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College News

From the skies to the forests, this UK staff member and graduate always “Aims High”

From the skies to the forests, this UK staff member and graduate always “Aims High”

From the skies to the forests, this UK staff member and graduate always “Aims High”

Inspired by his family’s military careers, Billy Thomas’ transition from civilian to Air Force security specialist was not merely a career shift but a transformative experience that continues to shape his values and aspirations today.

Lexington, Ky.—

Billy Thomas' life has been a canvas of challenges and triumphs. From football fields to the arid deserts in the Gulf War, his journey reflects a relentless pursuit of purpose and growth. Inspired by his family’s military careers, Thomas’ transition from civilian to Air Force security specialist was not merely a career shift but a transformative experience that continues to shape his values and aspirations today. 

Originally hailing from Middlesboro in southeast Kentucky, where coal mines and military stories formed the backdrop of daily life, Thomas grappled with a decision that would alter his life's trajectory. 

“I'm either going to go to the military or the coal mine,” said Thomas, Martin-Gatton College of Agriculture, Food and Environment staff member and Department of Forestry and National Resources senior extension associate. “I thought the military would give me a fresh start. I was familiar with it because of my family and I wanted to help protect our nation.” 

Thomas’ family stories, from several military branches, had ingrained in him a sense of discipline and honor. By the summer of 1989, he was deep into his Air Force training. As a security specialist during the Gulf War, Thomas was entrusted with the responsibility of safeguarding bases and priority resources. These were high-pressure times, with the weight of his duty heavy on his shoulders, yet he thrived in this challenging environment.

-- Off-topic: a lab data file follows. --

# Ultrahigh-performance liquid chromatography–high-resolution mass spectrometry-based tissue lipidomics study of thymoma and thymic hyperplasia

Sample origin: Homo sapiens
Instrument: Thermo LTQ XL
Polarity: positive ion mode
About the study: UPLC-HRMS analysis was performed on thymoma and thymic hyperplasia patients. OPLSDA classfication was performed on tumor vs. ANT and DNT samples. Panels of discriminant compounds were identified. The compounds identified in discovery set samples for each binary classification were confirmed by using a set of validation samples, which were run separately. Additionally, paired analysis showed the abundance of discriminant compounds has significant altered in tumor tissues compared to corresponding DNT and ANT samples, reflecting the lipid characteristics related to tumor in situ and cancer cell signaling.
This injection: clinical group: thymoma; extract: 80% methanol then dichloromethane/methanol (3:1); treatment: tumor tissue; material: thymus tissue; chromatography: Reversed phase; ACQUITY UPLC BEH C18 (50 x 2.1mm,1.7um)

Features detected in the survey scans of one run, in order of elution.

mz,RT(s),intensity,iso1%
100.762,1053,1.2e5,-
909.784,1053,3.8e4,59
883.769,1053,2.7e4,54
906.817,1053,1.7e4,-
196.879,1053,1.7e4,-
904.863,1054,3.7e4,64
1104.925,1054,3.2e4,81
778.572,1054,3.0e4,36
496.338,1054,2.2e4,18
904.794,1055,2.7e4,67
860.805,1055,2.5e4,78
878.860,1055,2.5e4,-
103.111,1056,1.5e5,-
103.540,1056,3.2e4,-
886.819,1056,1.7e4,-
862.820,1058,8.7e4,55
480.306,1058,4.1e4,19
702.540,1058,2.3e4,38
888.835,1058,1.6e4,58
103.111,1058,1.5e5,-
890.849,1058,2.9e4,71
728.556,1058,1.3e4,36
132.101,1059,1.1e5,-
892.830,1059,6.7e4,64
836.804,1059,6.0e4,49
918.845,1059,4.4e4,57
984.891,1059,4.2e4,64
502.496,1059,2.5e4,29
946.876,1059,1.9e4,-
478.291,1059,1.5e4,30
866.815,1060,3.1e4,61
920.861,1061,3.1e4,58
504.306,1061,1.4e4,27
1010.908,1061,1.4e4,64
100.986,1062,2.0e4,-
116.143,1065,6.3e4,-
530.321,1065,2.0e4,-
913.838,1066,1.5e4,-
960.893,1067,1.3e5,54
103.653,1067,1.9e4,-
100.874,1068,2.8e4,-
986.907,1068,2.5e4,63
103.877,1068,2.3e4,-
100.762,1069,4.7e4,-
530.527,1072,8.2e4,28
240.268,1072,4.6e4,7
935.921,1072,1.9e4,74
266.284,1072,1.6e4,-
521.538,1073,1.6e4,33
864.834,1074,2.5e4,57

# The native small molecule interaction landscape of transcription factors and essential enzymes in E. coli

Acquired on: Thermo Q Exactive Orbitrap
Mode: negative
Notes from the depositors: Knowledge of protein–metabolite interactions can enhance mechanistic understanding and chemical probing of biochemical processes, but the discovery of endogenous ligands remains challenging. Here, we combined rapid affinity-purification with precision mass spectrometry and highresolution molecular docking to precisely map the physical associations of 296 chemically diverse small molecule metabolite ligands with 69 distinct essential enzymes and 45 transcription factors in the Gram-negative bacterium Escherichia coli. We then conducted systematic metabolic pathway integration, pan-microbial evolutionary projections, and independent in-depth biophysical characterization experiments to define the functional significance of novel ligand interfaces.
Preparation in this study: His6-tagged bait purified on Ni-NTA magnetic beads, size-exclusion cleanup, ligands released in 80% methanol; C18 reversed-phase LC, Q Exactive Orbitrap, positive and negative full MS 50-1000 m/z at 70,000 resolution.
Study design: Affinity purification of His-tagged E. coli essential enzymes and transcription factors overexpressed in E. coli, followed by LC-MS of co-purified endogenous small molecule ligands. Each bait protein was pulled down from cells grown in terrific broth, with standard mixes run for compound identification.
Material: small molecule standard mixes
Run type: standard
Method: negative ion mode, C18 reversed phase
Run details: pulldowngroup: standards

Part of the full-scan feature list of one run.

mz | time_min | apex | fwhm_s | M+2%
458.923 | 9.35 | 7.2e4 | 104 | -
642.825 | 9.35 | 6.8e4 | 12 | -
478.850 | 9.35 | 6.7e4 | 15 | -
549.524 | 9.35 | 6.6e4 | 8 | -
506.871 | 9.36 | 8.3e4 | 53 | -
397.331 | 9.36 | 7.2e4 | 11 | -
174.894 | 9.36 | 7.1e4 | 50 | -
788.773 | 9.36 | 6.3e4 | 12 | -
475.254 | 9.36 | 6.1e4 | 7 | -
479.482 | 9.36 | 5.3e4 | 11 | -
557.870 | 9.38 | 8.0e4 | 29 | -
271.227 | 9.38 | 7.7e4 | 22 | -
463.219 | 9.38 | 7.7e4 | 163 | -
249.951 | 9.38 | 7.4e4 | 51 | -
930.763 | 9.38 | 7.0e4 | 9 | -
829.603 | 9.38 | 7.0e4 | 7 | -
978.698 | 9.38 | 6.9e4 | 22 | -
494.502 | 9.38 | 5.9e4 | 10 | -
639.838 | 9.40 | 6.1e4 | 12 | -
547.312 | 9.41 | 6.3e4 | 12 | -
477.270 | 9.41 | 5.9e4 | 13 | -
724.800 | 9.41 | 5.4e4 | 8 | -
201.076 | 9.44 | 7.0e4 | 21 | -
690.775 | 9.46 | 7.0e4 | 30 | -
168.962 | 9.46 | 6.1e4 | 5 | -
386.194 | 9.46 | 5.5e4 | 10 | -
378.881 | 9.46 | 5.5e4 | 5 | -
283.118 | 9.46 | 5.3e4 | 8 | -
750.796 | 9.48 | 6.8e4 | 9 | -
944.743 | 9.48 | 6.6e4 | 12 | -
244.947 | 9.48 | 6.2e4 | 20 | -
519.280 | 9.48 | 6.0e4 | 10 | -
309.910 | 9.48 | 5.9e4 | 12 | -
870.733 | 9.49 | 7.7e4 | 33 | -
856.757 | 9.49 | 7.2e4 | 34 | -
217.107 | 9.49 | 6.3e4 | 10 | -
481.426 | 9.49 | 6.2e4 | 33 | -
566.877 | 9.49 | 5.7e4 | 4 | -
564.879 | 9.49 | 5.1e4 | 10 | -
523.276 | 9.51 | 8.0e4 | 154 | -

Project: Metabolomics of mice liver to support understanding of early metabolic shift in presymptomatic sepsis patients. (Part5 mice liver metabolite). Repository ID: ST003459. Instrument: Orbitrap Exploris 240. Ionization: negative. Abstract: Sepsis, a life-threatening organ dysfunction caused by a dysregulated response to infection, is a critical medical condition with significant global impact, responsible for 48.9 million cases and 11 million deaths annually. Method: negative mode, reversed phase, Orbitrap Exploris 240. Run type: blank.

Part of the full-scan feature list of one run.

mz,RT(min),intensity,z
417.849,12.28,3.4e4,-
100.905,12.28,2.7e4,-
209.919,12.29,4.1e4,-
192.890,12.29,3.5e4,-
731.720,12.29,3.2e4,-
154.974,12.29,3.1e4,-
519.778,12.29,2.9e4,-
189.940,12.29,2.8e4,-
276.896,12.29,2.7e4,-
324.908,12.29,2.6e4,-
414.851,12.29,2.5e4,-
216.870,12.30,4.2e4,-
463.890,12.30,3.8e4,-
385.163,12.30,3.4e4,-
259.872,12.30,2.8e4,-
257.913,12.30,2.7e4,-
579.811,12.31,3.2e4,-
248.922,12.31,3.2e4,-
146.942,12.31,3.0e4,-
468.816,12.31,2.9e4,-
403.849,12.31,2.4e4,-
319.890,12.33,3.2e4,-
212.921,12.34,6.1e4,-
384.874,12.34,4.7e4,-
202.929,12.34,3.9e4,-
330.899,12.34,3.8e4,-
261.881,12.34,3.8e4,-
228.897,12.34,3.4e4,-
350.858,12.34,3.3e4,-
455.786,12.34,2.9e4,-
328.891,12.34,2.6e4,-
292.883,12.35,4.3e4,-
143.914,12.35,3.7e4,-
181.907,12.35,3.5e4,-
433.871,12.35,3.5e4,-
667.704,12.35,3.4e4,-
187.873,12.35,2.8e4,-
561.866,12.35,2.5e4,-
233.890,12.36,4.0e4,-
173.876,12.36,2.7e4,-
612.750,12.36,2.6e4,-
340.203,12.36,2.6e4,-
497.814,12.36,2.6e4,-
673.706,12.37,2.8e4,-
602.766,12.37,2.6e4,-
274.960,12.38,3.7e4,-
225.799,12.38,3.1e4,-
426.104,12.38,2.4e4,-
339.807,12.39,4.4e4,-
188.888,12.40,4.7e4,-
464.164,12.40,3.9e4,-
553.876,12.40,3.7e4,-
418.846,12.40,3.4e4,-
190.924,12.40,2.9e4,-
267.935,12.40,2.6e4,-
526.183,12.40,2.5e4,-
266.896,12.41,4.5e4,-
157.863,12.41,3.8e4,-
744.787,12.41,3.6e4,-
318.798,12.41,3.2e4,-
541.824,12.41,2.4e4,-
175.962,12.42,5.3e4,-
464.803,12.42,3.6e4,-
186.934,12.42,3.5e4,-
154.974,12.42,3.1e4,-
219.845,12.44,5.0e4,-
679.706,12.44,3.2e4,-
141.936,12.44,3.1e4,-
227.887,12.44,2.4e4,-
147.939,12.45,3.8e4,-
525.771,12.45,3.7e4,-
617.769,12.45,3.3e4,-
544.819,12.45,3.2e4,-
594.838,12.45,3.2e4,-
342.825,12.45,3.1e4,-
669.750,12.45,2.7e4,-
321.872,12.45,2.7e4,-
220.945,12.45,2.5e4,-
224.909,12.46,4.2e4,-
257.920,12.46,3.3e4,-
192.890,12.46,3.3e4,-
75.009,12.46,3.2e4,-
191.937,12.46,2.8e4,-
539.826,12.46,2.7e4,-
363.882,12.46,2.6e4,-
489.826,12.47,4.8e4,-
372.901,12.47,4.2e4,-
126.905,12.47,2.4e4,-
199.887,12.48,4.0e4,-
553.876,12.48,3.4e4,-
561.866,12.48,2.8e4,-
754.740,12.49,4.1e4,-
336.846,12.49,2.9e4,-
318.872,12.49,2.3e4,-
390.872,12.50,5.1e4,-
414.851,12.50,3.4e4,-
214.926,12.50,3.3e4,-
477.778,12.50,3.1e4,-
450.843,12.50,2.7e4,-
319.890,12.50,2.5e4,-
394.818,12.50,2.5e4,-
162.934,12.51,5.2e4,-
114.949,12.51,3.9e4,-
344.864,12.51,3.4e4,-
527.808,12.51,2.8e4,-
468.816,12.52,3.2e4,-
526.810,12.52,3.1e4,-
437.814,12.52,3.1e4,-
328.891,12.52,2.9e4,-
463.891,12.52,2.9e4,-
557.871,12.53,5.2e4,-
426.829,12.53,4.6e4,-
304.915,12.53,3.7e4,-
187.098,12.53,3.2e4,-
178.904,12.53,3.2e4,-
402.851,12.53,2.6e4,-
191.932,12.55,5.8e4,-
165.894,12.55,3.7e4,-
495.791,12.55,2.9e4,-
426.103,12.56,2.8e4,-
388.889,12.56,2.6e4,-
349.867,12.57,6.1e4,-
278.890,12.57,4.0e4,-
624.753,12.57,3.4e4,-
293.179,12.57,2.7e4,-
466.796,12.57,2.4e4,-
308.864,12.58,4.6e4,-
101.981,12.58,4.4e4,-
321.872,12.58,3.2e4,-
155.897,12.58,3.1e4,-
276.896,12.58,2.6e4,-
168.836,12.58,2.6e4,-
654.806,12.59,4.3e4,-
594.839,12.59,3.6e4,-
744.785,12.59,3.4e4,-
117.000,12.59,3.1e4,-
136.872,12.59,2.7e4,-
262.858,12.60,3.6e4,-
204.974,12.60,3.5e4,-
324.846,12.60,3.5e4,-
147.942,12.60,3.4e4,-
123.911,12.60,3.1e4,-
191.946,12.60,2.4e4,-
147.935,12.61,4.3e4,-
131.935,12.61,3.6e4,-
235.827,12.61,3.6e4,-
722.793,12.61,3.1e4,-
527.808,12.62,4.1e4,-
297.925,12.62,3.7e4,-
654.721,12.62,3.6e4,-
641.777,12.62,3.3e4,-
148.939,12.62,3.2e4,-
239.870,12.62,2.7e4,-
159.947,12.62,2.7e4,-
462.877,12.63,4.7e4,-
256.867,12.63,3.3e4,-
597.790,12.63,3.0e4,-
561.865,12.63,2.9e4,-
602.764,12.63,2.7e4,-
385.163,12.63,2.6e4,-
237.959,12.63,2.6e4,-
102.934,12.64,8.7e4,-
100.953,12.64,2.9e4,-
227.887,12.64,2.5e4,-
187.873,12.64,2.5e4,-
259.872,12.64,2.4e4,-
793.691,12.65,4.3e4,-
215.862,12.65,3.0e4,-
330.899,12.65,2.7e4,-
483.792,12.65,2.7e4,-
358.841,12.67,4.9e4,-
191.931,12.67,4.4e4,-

Billy Thomas
Photo provided by Billy Thomas.

Incirlik airbase in Turkey was particularly intense, with the chaos of Desert Shield and Desert Storm unfolding around him. However, these daunting experiences molded him into a more resilient individual. 

“As base guards, we were some of the only Air Force personnel allowed to carry weapons,” Thomas said. “I felt like I was doing my part and troops knew they could rely on our team if anything happened.” 

When he was reassigned to New Mexico’s Kirtland Air Force Base, the pull of home and Kentucky’s green lands began to tug at his heartstrings. After completing his tour of duty, having obtained rank as a sergeant during his four years in the military, Thomas made a pivotal decision. Albuquerque’s vast deserts, as beautiful as they were, couldn’t compare to Kentucky’s rolling hills. 

“I loved Albuquerque,” Thomas recounted. “It was beautiful and I loved the people. However, I really wanted to get back to Kentucky, so I finished up my tour of duty in the Air Force and moved to Lexington.” 

With a newfound clarity, Thomas returned home, where he found the college’s Forestry program. His journey didn't stop with just a bachelors in Forestry. His community connection and roots guided him to specialize in coal mine reclamation in his graduate work – a homage to his familial history.